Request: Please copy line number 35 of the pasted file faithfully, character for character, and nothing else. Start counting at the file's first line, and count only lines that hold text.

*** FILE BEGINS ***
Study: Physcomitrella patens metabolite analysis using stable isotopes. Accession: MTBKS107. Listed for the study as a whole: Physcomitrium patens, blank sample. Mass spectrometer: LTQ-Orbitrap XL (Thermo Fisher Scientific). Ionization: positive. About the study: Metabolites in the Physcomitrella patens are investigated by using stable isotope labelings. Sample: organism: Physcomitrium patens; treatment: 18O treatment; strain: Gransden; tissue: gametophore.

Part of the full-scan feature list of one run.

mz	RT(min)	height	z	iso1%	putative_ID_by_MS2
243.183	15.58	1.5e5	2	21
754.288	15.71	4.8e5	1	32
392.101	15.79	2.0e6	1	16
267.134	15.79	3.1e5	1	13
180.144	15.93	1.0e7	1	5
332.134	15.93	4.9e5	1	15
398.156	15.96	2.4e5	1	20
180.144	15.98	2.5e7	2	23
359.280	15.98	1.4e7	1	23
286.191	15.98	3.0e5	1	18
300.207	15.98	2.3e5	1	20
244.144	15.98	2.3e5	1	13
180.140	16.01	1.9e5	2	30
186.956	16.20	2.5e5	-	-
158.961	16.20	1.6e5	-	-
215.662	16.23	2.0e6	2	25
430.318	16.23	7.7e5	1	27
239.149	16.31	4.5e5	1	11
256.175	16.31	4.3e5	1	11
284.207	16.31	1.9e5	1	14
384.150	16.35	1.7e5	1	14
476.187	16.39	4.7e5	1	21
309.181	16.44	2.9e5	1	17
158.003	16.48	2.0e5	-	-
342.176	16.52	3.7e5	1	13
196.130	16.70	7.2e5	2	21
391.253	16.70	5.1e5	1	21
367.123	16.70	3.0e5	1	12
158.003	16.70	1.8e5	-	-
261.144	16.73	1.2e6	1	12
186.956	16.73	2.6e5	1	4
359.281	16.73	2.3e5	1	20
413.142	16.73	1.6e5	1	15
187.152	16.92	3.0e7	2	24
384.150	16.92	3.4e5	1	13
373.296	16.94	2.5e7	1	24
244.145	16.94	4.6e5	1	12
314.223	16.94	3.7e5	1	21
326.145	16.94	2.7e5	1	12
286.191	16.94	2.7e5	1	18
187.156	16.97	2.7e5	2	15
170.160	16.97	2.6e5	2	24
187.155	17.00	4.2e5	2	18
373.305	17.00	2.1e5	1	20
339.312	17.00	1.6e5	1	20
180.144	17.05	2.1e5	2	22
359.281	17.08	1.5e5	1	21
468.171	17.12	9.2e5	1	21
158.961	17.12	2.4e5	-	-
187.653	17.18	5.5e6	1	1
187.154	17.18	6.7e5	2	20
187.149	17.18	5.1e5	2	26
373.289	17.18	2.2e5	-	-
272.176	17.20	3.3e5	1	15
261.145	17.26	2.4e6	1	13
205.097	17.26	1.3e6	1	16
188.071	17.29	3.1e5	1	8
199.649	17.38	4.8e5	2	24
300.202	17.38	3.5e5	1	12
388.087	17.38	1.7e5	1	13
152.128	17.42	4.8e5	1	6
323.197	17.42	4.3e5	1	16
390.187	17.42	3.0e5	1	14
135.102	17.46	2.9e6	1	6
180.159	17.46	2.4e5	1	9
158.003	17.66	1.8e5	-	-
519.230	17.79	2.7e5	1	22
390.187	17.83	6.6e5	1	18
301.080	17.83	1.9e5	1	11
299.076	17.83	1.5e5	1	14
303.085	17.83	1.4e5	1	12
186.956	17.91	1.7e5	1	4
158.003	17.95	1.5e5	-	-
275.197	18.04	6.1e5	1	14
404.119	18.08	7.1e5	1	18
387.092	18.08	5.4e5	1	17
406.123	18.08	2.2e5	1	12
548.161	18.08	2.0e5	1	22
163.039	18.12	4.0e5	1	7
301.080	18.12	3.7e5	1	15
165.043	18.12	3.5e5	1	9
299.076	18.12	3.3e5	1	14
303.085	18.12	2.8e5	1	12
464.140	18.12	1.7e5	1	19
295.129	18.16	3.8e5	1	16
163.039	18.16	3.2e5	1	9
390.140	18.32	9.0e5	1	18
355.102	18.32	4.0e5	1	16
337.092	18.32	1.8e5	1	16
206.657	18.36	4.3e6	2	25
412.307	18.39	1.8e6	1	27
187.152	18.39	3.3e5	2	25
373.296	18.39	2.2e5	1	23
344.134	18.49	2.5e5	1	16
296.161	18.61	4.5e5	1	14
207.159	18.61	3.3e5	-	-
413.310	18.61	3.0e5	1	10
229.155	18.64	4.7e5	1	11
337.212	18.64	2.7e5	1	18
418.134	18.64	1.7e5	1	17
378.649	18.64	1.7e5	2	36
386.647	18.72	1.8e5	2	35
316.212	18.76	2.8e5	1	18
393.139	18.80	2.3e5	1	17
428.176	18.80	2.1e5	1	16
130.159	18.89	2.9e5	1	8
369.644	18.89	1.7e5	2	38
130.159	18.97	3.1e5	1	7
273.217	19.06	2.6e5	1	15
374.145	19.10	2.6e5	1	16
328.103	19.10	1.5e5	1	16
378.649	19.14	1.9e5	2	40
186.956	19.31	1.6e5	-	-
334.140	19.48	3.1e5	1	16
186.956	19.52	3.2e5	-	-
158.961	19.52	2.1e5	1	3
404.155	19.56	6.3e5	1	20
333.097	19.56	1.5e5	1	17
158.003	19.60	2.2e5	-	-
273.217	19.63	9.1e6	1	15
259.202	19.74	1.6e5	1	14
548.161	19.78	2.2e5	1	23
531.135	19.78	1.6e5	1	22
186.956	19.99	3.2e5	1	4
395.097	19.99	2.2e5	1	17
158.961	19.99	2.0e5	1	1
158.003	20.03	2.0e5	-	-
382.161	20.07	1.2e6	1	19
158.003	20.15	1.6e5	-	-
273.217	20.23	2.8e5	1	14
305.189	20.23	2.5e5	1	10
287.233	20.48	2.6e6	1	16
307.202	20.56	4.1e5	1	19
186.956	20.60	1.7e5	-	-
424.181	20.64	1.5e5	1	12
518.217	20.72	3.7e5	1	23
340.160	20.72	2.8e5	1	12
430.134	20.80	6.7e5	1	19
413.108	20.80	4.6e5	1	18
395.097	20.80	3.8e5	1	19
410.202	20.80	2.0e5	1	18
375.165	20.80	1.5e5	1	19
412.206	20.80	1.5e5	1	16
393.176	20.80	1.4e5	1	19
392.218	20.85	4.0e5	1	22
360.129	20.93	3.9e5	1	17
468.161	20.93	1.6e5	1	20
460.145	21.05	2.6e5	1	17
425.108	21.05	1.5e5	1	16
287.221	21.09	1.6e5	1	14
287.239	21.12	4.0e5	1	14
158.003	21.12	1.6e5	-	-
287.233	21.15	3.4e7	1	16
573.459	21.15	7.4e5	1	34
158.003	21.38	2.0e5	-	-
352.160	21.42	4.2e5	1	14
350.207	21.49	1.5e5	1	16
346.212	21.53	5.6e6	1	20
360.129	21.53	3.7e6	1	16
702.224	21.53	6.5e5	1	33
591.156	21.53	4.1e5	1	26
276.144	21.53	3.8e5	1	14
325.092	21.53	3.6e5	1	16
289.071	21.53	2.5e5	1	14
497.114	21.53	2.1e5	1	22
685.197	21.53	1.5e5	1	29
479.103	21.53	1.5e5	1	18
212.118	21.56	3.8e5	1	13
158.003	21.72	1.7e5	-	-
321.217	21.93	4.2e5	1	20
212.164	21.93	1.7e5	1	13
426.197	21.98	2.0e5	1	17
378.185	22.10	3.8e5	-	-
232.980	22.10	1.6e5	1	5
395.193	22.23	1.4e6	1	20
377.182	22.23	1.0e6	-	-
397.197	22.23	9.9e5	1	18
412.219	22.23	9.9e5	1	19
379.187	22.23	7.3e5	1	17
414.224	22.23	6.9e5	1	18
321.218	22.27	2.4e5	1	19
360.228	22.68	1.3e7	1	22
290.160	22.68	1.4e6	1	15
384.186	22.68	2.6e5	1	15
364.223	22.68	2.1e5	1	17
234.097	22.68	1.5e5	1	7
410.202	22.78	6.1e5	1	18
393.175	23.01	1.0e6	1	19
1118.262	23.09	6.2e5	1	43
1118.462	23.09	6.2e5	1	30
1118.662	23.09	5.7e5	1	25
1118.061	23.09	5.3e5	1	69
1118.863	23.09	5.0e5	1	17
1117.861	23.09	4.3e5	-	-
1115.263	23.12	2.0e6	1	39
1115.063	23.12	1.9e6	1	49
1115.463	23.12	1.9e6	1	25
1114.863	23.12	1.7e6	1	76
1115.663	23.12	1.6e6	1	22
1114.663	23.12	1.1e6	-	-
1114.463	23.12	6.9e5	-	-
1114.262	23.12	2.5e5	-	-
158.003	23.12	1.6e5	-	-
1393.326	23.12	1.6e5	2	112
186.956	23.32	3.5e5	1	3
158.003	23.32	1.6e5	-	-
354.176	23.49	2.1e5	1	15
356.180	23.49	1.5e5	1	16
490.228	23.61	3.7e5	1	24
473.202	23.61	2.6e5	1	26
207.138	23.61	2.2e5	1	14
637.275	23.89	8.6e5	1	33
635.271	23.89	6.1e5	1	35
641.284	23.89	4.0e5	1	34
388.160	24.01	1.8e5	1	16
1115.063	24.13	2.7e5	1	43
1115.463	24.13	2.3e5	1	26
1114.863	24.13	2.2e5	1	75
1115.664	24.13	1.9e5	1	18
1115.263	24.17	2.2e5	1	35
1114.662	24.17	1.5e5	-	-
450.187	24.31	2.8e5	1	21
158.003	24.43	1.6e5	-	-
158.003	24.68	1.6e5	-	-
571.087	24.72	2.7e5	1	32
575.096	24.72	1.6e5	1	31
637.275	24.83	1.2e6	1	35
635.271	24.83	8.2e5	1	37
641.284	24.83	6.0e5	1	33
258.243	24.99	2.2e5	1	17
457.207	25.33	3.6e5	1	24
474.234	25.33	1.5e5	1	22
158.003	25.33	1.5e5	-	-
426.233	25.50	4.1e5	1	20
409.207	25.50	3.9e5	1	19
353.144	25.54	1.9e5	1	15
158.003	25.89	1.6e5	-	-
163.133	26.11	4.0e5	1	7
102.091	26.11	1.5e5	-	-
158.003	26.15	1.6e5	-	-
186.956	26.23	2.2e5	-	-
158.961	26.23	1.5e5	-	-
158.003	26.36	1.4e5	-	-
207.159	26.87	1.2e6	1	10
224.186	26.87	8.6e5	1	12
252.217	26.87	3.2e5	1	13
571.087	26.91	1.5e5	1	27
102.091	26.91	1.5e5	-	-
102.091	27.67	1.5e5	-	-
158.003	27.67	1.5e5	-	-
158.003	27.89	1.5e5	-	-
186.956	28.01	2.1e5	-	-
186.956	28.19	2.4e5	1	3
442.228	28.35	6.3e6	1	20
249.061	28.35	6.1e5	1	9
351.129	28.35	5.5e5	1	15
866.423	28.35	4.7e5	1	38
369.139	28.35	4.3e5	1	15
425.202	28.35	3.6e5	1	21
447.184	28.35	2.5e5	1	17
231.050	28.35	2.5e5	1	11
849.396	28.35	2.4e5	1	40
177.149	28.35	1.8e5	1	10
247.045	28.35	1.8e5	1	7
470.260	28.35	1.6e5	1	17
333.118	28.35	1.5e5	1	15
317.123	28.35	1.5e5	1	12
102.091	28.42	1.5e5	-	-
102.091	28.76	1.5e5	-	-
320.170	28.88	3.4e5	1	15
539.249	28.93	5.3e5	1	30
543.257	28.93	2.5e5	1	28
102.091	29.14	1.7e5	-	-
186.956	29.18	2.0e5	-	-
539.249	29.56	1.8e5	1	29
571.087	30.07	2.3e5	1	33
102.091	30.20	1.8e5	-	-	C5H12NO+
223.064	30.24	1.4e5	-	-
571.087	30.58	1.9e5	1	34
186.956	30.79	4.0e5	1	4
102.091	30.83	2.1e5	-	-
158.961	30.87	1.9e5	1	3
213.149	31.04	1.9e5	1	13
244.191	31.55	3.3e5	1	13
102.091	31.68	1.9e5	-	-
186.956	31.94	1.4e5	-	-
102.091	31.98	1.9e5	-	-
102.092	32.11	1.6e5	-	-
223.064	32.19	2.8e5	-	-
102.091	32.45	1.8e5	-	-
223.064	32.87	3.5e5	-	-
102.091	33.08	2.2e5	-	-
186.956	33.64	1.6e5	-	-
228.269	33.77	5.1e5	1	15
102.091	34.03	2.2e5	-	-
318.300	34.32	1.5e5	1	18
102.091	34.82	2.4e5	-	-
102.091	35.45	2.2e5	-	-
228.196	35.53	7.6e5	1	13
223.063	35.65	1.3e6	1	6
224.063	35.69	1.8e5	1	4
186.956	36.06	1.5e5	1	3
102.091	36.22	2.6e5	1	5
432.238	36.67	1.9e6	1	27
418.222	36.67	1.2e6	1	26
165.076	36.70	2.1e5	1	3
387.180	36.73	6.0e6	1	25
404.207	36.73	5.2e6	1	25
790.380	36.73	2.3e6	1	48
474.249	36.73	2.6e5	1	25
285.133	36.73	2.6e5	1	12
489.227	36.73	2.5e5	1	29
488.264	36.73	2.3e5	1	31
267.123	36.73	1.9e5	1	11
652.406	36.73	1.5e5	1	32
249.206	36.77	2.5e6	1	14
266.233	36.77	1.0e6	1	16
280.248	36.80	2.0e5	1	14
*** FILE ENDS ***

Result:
359.281	16.73	2.3e5	1	20